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United Nations condemns arrest of Congo opposition members

Felix Tshisekedi, leader of the Union for Democracy and Social Progress (UDPS) opposition party, speaks during a press conference in his residence in Kinshasa, DR Congo, on October 12, 2017. (Photo by AFP)

The United Nations has called on authorities in the Democratic Republic of the Congo to release the opposition members recently arrested amid a crackdown on dissent by President Joseph Kabila's government.

The UN peacekeeping mission in Congo, known as MONUSCO, made the plea on Monday, a day after Congolese police broke up a meeting by the main opposition party, the Union for Democracy and Social Progress (UDPS), in the southeastern city of Lubumbashi and arrested 28 supporters.

“I urge the Congolese authorities to release immediately and unconditionally those arbitrarily arrested yesterday in Lubumbashi,” said Maman Sidikou, head of the UN mission.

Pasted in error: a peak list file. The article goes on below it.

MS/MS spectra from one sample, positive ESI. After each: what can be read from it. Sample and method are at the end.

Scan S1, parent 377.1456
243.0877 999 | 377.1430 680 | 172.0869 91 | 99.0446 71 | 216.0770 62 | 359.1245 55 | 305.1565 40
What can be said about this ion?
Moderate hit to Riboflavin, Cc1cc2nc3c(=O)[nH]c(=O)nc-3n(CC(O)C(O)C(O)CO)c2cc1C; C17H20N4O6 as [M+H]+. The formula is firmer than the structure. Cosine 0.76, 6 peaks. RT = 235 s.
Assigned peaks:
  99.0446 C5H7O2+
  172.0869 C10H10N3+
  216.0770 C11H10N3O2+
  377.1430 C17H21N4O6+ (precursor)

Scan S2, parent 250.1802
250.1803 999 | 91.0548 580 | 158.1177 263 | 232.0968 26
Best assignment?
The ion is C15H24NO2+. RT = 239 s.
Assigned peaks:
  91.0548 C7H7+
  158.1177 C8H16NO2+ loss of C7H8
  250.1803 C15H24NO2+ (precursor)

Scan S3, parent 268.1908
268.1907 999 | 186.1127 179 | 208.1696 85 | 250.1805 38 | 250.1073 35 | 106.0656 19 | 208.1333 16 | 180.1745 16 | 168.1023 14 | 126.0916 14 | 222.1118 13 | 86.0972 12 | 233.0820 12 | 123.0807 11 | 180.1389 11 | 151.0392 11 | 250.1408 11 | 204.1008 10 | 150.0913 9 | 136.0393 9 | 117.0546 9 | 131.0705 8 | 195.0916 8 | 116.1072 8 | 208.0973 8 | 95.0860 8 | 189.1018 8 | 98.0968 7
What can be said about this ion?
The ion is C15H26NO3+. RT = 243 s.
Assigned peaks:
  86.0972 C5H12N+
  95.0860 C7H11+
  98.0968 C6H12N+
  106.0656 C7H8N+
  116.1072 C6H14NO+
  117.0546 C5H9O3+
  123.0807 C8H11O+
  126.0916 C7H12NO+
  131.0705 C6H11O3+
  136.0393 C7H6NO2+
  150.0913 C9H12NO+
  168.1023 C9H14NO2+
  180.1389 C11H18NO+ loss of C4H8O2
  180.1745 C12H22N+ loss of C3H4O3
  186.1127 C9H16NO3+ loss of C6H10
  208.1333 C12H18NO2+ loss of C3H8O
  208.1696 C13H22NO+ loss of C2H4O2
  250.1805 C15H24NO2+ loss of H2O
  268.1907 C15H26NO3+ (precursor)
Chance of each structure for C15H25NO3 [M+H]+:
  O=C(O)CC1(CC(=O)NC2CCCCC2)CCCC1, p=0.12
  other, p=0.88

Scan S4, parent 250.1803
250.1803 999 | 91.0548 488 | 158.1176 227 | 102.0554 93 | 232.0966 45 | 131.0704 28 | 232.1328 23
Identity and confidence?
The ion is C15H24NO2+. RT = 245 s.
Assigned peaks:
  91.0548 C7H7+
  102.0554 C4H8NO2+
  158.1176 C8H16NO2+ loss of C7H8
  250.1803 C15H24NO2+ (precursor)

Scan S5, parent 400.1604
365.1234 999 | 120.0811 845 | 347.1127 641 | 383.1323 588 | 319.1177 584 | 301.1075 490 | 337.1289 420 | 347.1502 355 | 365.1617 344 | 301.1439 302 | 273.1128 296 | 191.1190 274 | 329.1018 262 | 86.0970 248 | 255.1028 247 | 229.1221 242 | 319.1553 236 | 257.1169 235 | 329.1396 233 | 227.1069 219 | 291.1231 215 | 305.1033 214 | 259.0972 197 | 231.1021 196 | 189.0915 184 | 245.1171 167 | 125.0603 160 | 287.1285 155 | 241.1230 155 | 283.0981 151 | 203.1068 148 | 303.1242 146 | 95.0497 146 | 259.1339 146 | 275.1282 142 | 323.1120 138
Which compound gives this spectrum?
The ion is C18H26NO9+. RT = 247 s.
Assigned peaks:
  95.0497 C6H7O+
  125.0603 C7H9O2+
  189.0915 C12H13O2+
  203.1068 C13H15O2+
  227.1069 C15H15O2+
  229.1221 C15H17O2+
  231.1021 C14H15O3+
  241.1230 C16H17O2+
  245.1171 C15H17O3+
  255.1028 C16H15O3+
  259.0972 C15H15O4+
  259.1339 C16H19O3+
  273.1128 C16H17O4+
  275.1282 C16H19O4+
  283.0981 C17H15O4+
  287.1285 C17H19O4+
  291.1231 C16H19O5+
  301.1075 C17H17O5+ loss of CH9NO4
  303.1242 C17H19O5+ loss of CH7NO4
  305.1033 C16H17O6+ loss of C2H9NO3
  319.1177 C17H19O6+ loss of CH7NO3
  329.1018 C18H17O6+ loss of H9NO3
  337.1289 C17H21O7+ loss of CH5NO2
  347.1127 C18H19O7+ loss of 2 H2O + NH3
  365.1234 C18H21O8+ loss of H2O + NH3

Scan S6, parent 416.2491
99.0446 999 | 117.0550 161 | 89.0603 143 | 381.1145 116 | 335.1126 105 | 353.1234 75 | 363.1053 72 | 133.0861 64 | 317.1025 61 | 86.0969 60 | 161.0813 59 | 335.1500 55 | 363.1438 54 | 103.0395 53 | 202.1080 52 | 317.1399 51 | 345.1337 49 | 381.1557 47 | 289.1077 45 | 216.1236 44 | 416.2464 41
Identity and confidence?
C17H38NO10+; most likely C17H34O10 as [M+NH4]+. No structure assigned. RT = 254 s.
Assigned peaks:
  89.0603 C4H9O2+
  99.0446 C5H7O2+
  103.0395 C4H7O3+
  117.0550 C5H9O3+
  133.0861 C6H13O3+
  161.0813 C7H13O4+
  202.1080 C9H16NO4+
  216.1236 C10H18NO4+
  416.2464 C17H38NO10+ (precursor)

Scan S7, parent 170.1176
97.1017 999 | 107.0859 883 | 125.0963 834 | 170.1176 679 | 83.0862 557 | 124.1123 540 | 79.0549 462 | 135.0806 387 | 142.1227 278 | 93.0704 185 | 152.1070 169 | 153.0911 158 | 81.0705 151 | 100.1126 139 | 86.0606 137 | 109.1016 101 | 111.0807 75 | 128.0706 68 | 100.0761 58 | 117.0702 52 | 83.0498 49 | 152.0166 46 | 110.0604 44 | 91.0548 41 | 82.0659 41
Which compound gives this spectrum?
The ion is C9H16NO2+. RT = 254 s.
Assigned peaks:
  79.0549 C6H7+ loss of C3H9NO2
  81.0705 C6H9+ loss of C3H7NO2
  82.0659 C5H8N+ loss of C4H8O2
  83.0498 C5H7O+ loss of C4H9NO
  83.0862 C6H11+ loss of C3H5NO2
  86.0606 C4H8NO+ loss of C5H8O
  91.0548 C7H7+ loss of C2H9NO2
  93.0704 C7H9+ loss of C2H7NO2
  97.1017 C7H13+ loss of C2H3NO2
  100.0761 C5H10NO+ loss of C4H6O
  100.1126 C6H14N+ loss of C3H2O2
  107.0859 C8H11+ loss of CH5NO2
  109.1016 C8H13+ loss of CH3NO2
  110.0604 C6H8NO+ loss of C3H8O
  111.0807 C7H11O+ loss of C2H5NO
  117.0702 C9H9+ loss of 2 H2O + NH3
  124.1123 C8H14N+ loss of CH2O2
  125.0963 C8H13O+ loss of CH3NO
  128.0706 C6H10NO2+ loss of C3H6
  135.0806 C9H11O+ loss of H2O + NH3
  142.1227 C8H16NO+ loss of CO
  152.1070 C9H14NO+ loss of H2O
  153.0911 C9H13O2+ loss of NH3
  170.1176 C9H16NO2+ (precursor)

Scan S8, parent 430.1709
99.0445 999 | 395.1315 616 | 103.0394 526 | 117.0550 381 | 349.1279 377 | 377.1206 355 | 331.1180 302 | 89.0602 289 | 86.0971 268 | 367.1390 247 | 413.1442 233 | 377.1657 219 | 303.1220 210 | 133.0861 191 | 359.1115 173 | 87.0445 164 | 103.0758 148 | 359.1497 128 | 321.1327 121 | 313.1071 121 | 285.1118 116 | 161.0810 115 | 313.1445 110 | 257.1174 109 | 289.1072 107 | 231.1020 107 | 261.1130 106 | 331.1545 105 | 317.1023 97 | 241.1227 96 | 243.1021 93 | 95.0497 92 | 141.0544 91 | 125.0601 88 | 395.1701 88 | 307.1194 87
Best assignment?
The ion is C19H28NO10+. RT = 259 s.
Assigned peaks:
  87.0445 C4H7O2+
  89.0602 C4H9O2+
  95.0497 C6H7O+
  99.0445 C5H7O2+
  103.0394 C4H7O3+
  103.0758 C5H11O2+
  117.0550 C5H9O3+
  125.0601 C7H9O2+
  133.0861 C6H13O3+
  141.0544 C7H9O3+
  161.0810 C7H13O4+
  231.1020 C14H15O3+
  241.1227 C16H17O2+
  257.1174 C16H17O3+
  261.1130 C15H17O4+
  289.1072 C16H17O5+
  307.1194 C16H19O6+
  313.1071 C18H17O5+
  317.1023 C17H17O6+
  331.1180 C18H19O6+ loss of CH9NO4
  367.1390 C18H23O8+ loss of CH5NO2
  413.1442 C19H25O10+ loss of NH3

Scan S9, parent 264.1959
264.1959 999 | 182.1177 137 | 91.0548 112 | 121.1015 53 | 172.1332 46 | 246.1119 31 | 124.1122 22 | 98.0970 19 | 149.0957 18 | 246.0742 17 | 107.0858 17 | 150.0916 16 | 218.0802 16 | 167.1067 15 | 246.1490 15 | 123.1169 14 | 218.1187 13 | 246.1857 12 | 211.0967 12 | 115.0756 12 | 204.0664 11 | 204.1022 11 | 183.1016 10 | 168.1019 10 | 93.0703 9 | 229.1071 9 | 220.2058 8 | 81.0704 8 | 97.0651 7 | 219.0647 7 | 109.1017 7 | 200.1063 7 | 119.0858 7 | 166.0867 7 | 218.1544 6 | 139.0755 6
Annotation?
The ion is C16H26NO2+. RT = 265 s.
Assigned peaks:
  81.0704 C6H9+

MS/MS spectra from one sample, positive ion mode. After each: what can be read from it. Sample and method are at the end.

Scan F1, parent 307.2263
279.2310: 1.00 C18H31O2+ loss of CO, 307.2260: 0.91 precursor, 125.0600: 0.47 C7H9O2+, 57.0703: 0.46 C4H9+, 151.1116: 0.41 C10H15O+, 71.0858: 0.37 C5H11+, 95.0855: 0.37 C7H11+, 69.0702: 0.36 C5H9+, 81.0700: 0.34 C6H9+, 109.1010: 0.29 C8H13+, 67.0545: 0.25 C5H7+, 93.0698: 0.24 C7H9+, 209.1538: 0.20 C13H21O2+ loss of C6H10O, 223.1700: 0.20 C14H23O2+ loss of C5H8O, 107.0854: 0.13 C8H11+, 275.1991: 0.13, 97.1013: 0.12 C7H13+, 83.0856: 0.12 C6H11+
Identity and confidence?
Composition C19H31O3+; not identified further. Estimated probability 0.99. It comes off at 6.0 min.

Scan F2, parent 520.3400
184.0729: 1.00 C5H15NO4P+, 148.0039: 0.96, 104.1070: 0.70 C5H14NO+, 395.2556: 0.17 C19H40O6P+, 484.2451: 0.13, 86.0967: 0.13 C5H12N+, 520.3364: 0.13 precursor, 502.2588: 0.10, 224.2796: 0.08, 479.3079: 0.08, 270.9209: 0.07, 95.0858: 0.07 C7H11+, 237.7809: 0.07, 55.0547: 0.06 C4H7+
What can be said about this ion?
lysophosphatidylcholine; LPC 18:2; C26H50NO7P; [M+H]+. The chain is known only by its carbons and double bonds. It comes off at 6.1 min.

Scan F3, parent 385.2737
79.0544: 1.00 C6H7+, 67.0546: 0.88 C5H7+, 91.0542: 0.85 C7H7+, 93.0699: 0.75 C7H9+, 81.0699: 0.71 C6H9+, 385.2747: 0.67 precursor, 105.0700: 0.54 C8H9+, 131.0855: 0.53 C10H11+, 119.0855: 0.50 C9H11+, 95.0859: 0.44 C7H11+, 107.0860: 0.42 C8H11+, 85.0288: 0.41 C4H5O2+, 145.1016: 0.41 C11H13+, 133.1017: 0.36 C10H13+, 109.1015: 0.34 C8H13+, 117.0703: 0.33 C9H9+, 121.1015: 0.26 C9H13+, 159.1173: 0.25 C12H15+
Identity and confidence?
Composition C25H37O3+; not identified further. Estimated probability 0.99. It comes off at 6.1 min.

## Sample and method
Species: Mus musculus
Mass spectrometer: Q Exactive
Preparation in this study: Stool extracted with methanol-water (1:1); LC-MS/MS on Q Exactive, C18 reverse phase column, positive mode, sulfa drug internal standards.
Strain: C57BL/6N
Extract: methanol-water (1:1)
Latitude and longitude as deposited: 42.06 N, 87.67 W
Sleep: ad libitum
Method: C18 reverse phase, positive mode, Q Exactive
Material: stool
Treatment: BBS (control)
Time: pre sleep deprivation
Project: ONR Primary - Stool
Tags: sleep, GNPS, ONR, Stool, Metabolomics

Sidikou said MONUSCO was "deeply concerned by ongoing acts of intimidation" against opposition members and reminded authorities of their duty to guarantee citizens' rights "in accordance with the constitution and international commitments" of DR Congo.

Reports said the arrests took place on the eve of a return to the city of opposition leader Felix Tshisekedi after a long absence. Party sources said 48 were detained.

In a separate incident on Monday, riot police fired teargas canisters to disperse people who had gathered at the city's airport to welcome the opposition leader.

The Democratic Republic of Congo's president, Joseph Kabila, addresses the 72nd Session of the United Nations General assembly at the UN headquarters in New York on September 23, 2017. (Photo by AFP)

Tensions are high in DR Congo after Kabila did not step down when his constitutional mandate expired in December.

Kabila's presidential term expired on December 19, 2016, but ruling officials have effectively prolonged his mandate until 2018, claiming that the government would not be able to arrange elections before then.

The opposition accuses Kabila and the electoral commission of having "declared war on the Congolese people" by delaying the poll.

The UN has on several occasions said the current situation has created "tensions and a climate of uncertainty,” and the international community has strongly demanded that a clear poll timetable be released.

Joseph Kabila has run one of the world's least developed countries since the 2001 assassination of his father Laurent.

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